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Rome, capital of the Lazio region and of Italy itself: city of the Seven Hills, La Dolce Vita, the Vatican City and Three Coins in the Fountain....



Situated on the River Tiber, between the Apennine Mountains and the Tyrrhenian Sea, the "Eternal City" was once the administrative center of the mighty Roman Empire, governing a vast region that stretched all the way from Britain to Mesopotamia. Today it remains the seat of the Italian government and home to numerous ministerial offices, but is superseded by Milan, in the industrial north, in terms of business and finance.


Rome basically closes down for ferragousto, the August holiday. Central bars, restaurants and shops will mostly still be open but that's about it. Even big (in Italian terms) department stores like COIN and Rinascente have been known to shut for a week or two. You can't check this out in advance (well you can, but don't expect the information you get to necessarily be accurate) so think about this when you plan. Rome is also very hot in August, so you really don't want to be there anyway.

Get in

By plane

The international airport is Leonardo da Vinci (Rome Fiumicino, code FCO). It's well organized and connected to the center of the city by public transportation.

Leonardo Express trains leave every 30 minutes from the airport and arrive in Termini after a 40 minute journey. They're very cheap (about 8 euros).

A taxi journey to the center of Rome from Fiumicino may cost more than 50 euros. Roman taxi drivers may be not so kind to tourists and may ask for some strange additional fares. [Addition - check at the beginning of the journey what is on the meter. There should be, and usually is, a sheet attached to the seat backs giving the prices. The strange additions may be for your luggage. However one trick is to add it at the beginning and add it again at the end. It would be hard to negotiate this one I think without Italian]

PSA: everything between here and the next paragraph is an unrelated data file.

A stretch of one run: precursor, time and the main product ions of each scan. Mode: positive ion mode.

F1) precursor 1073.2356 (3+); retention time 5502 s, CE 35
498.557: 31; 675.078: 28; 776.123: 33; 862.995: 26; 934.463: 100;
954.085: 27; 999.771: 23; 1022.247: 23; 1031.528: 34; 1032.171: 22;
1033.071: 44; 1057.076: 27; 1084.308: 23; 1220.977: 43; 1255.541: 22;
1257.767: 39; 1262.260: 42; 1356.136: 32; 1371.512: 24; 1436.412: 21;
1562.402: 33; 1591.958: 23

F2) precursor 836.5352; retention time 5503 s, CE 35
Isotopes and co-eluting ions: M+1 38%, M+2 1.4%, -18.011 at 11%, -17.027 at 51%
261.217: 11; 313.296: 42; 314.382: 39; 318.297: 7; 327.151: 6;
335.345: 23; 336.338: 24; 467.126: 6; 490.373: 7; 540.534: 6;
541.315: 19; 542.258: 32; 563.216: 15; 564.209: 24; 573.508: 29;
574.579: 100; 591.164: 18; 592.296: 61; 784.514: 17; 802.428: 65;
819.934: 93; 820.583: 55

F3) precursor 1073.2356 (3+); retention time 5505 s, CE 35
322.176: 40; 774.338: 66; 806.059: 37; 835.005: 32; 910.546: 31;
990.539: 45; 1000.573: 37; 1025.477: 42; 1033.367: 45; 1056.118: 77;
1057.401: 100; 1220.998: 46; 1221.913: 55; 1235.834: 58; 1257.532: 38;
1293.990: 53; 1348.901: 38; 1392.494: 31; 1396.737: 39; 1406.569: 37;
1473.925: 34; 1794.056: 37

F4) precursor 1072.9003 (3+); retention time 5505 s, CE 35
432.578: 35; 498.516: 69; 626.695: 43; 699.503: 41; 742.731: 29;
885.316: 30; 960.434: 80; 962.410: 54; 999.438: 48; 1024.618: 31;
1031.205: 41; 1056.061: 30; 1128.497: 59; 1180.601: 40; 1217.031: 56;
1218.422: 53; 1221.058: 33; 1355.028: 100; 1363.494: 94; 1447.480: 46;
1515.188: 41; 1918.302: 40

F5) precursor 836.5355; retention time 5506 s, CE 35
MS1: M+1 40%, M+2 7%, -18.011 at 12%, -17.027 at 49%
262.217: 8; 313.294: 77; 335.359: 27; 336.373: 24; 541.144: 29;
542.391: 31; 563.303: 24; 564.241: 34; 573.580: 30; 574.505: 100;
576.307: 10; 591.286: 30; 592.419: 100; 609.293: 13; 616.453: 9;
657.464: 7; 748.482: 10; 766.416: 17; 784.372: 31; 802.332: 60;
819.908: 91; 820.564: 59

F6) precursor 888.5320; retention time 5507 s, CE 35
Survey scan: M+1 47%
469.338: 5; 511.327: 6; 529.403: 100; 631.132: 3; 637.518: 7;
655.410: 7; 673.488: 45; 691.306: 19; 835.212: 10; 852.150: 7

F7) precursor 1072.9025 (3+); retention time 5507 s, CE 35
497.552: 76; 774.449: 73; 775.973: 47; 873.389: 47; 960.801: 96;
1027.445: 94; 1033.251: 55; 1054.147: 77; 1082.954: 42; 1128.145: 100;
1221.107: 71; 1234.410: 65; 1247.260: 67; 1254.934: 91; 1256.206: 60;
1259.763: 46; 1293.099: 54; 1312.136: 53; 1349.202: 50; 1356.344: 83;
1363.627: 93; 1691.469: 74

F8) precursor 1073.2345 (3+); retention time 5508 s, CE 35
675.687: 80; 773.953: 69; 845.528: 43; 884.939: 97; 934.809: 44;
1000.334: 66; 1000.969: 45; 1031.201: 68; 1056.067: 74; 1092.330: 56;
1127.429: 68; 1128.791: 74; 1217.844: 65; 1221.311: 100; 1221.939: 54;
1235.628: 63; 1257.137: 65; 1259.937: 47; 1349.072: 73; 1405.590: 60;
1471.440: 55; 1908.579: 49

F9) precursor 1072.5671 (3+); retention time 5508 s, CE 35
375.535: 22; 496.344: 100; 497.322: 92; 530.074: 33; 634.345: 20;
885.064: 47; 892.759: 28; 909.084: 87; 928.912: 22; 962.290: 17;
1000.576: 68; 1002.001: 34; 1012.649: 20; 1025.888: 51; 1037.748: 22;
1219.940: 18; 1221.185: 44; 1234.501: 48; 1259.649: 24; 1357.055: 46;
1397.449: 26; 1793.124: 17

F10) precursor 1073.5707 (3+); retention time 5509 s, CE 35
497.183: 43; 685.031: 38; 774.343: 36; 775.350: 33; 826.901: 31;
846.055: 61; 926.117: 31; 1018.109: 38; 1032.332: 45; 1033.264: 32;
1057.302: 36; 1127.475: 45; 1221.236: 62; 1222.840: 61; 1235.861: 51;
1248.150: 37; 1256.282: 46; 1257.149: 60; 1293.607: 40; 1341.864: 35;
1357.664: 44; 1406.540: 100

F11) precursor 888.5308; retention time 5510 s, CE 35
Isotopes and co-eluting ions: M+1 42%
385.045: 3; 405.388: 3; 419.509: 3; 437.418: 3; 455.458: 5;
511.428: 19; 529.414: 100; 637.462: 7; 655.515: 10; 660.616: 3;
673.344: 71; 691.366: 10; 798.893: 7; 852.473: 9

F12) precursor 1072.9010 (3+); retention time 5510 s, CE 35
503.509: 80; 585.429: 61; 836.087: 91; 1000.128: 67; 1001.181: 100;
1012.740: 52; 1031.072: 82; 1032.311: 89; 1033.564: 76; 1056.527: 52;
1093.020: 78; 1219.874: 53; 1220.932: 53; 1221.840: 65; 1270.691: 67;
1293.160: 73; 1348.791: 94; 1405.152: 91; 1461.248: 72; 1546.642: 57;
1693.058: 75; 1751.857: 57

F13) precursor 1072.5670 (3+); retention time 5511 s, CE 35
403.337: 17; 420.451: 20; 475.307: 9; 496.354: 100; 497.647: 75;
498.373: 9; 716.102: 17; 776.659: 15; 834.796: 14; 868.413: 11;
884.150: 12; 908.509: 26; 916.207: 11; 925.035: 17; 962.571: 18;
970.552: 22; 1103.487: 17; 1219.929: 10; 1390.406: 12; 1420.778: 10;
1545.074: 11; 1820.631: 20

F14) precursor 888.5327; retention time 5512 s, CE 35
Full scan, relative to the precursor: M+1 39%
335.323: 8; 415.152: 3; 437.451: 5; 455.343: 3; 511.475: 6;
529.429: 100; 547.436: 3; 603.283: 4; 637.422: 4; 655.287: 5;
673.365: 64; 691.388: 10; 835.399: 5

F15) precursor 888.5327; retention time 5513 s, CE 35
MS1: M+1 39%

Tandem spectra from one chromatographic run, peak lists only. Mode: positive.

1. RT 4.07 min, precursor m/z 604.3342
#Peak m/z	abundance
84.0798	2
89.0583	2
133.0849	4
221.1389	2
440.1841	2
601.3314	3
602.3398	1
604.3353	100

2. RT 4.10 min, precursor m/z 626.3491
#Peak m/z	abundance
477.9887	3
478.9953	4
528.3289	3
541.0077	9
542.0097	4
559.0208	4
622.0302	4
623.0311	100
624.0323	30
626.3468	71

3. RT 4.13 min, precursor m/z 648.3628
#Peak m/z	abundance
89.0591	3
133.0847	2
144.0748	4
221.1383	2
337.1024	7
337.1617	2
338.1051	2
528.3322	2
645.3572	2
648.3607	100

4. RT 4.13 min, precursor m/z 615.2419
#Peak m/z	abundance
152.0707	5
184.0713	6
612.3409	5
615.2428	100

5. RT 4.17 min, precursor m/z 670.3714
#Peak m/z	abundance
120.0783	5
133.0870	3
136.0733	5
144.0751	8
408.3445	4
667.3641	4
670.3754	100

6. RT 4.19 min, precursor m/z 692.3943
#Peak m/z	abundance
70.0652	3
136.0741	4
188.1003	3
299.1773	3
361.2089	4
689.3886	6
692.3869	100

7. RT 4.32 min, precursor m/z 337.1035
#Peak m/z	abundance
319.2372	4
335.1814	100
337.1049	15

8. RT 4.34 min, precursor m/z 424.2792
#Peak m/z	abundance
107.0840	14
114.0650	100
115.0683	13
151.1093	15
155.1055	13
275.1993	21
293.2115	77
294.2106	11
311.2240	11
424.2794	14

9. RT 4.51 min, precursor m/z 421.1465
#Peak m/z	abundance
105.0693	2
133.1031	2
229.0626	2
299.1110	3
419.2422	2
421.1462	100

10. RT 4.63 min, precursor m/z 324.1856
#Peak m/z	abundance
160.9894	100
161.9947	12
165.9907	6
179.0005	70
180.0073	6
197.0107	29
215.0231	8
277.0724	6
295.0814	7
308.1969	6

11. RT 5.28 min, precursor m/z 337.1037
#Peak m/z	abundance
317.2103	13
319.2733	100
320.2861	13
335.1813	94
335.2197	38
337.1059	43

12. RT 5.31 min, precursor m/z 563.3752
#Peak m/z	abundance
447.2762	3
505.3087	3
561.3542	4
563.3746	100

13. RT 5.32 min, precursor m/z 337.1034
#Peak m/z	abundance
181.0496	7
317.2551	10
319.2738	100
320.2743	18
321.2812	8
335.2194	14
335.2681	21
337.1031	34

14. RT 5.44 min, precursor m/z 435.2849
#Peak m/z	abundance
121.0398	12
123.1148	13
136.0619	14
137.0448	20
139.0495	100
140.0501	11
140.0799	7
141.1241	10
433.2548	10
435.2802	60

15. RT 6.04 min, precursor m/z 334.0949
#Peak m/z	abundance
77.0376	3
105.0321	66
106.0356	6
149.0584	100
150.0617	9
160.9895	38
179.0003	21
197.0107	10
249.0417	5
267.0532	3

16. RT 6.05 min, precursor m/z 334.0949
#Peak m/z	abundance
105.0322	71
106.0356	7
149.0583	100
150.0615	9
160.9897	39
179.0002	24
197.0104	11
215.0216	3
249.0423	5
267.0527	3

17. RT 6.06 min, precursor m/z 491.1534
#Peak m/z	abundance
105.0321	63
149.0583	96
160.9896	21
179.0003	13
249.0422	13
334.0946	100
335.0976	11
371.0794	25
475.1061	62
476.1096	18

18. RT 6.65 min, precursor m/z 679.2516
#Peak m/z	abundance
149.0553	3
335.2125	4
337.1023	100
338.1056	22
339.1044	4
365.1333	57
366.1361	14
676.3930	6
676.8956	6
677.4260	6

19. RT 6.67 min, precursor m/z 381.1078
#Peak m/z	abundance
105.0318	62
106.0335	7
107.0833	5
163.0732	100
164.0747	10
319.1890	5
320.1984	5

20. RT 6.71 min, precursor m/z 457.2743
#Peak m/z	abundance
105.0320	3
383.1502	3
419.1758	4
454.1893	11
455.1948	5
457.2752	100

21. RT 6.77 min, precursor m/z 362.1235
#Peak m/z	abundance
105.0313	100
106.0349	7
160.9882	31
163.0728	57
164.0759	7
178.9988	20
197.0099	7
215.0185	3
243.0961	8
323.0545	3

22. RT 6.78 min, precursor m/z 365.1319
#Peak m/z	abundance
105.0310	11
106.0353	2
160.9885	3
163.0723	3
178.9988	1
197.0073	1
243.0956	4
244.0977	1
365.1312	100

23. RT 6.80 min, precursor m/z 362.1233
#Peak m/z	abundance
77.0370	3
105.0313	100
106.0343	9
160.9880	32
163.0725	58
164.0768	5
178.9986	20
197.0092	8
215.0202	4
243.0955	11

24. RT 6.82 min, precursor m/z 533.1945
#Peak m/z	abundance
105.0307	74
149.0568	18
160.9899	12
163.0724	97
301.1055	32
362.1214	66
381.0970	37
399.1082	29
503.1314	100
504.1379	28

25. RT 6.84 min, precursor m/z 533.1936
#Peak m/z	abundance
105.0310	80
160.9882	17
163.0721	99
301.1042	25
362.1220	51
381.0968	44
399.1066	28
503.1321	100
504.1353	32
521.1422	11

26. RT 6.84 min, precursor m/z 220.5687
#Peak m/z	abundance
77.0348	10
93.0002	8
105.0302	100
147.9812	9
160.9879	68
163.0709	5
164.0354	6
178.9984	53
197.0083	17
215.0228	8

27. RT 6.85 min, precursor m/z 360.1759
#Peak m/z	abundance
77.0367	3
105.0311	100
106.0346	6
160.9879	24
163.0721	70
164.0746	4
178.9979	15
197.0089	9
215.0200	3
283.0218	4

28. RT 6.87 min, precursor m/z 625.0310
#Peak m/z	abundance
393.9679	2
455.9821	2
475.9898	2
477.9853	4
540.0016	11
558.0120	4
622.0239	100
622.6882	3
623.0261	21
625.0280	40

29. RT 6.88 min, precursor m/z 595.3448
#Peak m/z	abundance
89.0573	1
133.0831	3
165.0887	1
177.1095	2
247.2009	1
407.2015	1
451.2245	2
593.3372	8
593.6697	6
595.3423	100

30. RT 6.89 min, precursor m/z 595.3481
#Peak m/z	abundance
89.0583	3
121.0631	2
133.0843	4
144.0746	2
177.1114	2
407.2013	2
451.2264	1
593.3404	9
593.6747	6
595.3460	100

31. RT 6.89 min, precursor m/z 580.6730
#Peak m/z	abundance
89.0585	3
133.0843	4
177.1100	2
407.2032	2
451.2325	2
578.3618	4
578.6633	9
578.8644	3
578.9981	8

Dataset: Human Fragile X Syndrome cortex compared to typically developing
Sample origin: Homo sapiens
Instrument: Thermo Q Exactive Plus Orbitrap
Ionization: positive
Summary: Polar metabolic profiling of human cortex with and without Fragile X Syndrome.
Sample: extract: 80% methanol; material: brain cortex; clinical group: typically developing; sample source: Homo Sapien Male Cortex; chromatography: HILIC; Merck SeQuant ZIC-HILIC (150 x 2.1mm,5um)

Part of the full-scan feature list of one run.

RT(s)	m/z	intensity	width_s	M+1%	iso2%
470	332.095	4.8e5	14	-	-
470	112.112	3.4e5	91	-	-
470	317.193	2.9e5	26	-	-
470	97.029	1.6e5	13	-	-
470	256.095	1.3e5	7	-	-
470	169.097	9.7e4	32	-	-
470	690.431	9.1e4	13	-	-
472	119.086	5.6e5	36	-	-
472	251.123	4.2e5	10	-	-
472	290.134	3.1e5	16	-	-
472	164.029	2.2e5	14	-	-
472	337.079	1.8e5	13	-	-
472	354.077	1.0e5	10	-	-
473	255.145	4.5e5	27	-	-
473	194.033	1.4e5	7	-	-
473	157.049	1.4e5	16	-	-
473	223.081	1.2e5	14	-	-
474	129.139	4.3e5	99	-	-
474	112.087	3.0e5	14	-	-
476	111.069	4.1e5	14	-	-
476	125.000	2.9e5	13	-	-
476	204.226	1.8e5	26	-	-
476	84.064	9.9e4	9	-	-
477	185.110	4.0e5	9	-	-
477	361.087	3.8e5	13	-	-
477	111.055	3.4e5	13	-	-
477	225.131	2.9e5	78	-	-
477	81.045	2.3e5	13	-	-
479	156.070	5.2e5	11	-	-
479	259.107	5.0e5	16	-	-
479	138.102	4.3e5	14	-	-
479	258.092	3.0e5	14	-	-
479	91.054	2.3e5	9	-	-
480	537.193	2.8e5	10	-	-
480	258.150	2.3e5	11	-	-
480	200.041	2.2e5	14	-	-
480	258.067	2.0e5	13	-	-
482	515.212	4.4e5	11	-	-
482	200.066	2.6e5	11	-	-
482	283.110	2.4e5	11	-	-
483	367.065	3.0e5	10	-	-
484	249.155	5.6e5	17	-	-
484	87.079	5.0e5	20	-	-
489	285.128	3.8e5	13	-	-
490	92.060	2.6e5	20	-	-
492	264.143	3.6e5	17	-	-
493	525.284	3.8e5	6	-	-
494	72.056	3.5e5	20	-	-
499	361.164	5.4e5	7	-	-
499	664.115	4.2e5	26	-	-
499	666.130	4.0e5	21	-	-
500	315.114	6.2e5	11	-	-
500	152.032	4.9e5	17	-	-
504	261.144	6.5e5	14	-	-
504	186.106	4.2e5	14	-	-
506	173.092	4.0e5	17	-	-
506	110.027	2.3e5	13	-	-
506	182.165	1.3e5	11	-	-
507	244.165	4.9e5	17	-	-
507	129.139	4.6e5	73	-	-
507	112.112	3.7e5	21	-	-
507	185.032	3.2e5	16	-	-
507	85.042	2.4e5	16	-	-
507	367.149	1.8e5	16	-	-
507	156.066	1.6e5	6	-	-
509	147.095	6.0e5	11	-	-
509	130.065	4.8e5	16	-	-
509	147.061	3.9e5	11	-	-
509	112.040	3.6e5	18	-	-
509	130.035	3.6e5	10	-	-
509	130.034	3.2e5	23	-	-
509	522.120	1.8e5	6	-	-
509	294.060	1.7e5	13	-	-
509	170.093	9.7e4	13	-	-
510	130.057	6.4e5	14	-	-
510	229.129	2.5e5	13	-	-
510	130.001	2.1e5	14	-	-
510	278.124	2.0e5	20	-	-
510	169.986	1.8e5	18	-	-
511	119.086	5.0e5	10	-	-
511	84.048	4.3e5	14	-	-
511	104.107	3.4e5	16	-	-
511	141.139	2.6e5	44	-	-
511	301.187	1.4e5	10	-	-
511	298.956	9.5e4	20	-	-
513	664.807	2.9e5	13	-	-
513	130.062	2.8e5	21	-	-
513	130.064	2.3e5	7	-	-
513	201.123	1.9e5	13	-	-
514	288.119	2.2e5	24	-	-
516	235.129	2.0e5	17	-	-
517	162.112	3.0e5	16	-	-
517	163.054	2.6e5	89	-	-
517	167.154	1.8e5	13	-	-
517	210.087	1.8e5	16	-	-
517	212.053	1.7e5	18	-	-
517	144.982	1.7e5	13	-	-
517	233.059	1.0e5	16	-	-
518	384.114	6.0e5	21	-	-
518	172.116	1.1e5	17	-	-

Fiumicino Airport has everything a tourist may need, whether arriving or leaving.

Easyjet and Ryanair flights (see Discount airlines in Europe) arrive at Ciampino Airport (CIA). This small airport is closer to the city center than Fiumicino but less well connected by public transport. Catch the bus from outside the terminal building to Anagnina metro station, then take the metro to the city center.

By train

The main station is Termini Station. It's not so safe in the night hours, especially if you have to wait at the taxi stop (after 10PM taxi drivers prefer not to stop here). The main taxi companies are 063570 and 065551.

By car

Roman drivers are famous (or infamous) for their aggressive skills. Avoid driving in Rome.

===By bus=== RyanAir provides bus transportation from Campino to Termini for about 10 Euro

By boat

Cruise ships dock in nearby Civitavecchia. Most cruises should have some form of transport to Rome.

Get around

For information on public transport in Rome, there is an outstanding page on Geocities:

The official page with lines, tables and maps, fares & tickets is Metrebus:

On foot

Once you're in the center you're best off on foot.

By bus

By subway

Transport ticket (biglietti per autobus) - one metro ride and as many bus/tram rides as you can do in an hour and a quarter (1 Euro). Tickets can only be purchased Tabaccheria (big 'T' sign outside) or newspaper kiosks. You'll have more chances to buy them in "Bars" inside the Metro stations.

So called "24 hours" tickets are only valid on the day you buy them, not for 24 hours after buying. Be aware that many tabaccherie close on Sunday, so buy your tickets in advance. Stamp the ticket before boarding or face a 100 € fine (though inspectors are rare). In that case, pretend not to have so much money with you. Then you have a chance that they want to see your passport and write your address on a form. If you're lucky you won't get a bill any time (especially if you're foreign).